Enterprise Migration Agreements and the coal industry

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GVK and the Alpha Coal Project

In February 2012, GVK vice-chairman Sanjay Reddy suggested that the company was likely to apply to use guest workers via the Enterprise Migration Scheme for the Alpha Coal Project. "Anybody who has an investment of more than $2 billion, plus more than some 2000 workforce, will be eligible for it,” Mr Reddy told The Australian Financial Review. "If we have an option to apply and get – as per the policy of the government – certain approvals, certainly we’ll do it.”[1]

However, following controversy about the approval of an Enterprise Migration Agreement for a Gina Rinehart iron ore project in Western Australia, GVK softened their position. In May 2012 Reddy told the Australian Financial Review that "we are in the process of negotiating our engineering, procurement and construction [EPC] contracts,” he said. “Once we finalise with the EPC contractors then we will decide."[2]

Clive Palmer flags possibility of EMA for his projects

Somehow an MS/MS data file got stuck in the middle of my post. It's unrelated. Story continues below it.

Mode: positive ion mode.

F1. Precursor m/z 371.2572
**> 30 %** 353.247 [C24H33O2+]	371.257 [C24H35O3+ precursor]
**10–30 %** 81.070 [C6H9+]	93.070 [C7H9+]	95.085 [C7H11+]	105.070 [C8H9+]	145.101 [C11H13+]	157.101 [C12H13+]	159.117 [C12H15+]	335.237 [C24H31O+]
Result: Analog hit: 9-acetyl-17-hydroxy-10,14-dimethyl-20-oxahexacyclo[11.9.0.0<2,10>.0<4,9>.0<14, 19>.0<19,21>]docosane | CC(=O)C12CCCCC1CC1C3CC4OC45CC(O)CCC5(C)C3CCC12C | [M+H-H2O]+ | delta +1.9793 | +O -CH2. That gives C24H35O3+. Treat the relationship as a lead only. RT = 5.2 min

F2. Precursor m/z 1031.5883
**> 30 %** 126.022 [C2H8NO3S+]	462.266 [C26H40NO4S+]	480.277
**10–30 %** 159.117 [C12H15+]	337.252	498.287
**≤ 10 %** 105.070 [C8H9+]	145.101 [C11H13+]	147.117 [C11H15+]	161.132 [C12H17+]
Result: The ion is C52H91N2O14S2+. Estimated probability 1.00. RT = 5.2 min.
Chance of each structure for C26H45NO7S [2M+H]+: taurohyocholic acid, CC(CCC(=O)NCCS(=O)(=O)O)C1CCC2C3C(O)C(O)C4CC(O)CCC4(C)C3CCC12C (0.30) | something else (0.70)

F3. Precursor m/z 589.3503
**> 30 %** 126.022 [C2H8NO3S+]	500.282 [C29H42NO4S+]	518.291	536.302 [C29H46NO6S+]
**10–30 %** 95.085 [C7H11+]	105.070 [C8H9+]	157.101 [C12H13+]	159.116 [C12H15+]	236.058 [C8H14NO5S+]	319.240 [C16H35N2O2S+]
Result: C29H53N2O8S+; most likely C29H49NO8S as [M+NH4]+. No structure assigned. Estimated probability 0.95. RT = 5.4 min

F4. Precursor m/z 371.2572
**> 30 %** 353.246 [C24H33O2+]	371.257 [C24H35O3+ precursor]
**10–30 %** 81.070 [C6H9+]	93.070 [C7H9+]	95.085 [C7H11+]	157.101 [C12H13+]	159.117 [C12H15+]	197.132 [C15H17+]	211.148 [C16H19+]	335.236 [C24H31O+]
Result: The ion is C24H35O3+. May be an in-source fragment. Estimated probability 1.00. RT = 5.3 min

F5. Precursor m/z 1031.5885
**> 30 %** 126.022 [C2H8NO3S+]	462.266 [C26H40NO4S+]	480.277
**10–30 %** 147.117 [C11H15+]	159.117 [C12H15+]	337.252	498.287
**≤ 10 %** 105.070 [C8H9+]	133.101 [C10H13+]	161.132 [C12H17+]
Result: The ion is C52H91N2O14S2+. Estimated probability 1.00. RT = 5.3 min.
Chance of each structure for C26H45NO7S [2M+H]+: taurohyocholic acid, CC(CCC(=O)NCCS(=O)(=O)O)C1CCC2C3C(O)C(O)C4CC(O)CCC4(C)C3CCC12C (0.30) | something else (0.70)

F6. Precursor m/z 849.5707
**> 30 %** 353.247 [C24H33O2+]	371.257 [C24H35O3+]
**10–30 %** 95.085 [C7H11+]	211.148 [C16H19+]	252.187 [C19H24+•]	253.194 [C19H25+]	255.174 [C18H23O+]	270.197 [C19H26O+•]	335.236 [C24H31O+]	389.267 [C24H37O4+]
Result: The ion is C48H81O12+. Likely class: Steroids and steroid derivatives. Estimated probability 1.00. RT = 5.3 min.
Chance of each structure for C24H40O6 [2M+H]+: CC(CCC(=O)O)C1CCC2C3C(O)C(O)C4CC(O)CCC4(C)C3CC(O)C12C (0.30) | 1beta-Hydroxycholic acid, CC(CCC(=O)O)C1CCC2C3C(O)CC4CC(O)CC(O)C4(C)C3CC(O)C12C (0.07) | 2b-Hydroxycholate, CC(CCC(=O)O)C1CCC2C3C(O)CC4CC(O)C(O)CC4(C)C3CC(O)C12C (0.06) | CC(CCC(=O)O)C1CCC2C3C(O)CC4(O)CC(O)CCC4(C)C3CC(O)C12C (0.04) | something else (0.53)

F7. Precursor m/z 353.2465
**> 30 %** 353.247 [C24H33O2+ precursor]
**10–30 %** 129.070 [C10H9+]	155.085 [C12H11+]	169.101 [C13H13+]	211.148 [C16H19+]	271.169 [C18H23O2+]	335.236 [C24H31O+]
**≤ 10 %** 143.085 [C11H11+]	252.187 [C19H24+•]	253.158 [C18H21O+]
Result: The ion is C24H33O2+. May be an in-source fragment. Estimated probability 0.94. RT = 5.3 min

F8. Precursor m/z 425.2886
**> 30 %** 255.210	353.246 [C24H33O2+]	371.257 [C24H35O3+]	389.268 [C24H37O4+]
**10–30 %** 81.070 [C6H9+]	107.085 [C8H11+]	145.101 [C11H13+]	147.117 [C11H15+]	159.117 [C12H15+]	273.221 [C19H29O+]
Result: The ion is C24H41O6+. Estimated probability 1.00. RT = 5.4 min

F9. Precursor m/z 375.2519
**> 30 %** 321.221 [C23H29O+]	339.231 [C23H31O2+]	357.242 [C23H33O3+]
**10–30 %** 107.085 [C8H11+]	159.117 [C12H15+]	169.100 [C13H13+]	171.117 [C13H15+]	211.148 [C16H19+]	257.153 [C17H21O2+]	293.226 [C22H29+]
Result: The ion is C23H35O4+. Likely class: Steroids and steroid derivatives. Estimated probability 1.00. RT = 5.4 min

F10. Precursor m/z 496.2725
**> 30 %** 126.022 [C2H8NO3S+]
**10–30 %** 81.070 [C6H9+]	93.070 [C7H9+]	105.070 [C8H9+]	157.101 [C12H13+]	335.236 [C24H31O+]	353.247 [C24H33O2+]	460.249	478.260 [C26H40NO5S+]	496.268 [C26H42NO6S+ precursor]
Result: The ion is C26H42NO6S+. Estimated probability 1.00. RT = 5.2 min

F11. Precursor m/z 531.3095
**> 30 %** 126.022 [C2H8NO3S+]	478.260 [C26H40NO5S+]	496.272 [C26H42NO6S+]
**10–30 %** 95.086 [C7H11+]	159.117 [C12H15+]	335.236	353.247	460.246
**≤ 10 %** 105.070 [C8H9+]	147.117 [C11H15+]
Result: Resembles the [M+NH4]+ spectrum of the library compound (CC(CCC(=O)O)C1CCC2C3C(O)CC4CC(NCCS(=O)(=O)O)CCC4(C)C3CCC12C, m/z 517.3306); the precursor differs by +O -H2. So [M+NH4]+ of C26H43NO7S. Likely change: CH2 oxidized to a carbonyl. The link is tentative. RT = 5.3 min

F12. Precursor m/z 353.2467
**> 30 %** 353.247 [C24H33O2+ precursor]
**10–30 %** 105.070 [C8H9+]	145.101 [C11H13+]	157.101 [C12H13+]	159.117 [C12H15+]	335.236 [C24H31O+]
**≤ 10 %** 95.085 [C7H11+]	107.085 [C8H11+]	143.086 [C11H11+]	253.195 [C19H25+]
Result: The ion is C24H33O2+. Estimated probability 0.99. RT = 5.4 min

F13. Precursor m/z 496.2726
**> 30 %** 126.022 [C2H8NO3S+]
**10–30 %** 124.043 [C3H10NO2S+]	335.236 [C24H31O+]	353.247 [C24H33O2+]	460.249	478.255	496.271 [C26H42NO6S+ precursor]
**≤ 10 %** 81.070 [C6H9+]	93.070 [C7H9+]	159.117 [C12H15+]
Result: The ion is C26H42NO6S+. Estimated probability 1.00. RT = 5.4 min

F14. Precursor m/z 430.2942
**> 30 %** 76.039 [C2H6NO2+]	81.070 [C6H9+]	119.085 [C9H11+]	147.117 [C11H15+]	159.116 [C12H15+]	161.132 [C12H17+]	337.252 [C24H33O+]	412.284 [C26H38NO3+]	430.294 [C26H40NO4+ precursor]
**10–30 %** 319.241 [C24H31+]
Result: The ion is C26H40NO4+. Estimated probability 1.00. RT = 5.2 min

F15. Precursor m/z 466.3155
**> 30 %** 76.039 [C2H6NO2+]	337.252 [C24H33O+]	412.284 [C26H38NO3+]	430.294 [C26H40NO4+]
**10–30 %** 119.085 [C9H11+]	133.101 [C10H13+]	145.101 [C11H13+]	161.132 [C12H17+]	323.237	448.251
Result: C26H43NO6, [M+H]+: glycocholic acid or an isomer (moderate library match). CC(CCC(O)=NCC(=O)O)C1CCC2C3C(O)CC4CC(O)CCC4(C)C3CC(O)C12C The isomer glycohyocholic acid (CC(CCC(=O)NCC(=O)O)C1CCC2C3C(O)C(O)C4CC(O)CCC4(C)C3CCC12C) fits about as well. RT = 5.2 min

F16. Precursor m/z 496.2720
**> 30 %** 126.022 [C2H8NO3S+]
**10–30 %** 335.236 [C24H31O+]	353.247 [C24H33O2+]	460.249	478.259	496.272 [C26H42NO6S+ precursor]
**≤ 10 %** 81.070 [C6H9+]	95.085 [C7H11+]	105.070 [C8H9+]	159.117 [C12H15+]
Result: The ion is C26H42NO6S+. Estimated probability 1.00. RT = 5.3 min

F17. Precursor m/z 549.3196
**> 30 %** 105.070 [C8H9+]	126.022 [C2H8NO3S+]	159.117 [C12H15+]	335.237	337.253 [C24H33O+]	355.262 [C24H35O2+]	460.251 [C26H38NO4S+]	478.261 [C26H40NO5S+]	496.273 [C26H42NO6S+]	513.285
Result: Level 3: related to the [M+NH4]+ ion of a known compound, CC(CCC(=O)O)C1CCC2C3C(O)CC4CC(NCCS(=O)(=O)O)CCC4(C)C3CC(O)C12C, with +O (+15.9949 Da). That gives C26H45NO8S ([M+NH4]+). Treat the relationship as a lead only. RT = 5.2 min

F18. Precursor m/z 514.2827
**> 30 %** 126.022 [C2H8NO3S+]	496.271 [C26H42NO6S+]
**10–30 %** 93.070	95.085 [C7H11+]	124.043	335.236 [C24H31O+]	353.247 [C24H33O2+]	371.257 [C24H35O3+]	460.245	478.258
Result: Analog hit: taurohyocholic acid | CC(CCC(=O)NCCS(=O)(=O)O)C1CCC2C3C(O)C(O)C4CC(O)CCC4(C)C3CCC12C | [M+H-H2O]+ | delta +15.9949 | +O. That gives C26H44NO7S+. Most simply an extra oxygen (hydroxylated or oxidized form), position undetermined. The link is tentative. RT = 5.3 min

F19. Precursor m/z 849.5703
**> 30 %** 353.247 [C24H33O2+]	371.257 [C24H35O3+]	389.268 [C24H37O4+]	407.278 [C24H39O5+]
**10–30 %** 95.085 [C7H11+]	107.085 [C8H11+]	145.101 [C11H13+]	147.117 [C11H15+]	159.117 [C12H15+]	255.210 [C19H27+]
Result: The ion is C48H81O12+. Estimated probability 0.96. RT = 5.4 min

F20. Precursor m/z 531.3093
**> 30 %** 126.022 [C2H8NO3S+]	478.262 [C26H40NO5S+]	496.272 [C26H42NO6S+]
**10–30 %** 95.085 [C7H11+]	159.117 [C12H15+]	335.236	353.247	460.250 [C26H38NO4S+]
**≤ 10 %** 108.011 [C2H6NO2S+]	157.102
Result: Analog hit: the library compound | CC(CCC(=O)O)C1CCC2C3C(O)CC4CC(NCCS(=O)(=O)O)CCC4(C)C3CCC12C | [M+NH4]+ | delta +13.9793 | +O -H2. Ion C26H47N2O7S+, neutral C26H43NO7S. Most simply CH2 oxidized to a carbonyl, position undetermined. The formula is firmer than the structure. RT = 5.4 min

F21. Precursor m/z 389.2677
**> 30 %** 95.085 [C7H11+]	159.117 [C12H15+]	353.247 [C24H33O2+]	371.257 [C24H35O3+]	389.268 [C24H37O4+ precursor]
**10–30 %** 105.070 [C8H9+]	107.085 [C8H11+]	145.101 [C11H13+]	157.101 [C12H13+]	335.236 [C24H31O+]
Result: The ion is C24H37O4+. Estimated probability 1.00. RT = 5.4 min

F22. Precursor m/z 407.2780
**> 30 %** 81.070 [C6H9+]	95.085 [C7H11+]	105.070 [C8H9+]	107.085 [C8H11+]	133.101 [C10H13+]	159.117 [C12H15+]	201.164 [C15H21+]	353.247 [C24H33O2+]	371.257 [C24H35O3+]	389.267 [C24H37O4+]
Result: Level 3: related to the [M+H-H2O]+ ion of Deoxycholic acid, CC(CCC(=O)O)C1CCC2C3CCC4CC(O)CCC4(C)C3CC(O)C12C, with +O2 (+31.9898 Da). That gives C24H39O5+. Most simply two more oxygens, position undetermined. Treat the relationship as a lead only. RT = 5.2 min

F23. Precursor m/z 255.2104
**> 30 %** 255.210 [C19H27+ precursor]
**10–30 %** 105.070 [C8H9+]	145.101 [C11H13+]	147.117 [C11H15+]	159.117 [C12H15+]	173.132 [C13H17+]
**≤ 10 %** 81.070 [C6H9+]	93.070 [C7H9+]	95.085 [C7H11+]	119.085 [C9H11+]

Clive Palmer, who proposes to build the China First Project in the Galilee Basin in Queensland, told ABC Radio that he would apply for an enterprise migration agreement (EMA) if there weren't enough Australian workers for his projects. "Jobs should be first for Australians but we should not hold up national development (if there’s a shortage of workers)," Mr Palmer said. He said that an EMA application would depend on “a number of issues which are still undetermined.”[3]

Articles and Resources

Sources

  1. Dan Hall, "GVK plans to import labour", Australian Financial Review, February 24, 2012. (Subscription required)
  2. Dan Hall, "Foreign workers ‘last resort’", Australian Financial Review, May 29, 2012.(Subscription required)
  3. "Rinehart, Palmer may be called by inquiry", Australian Financial Review, June 27, 2012.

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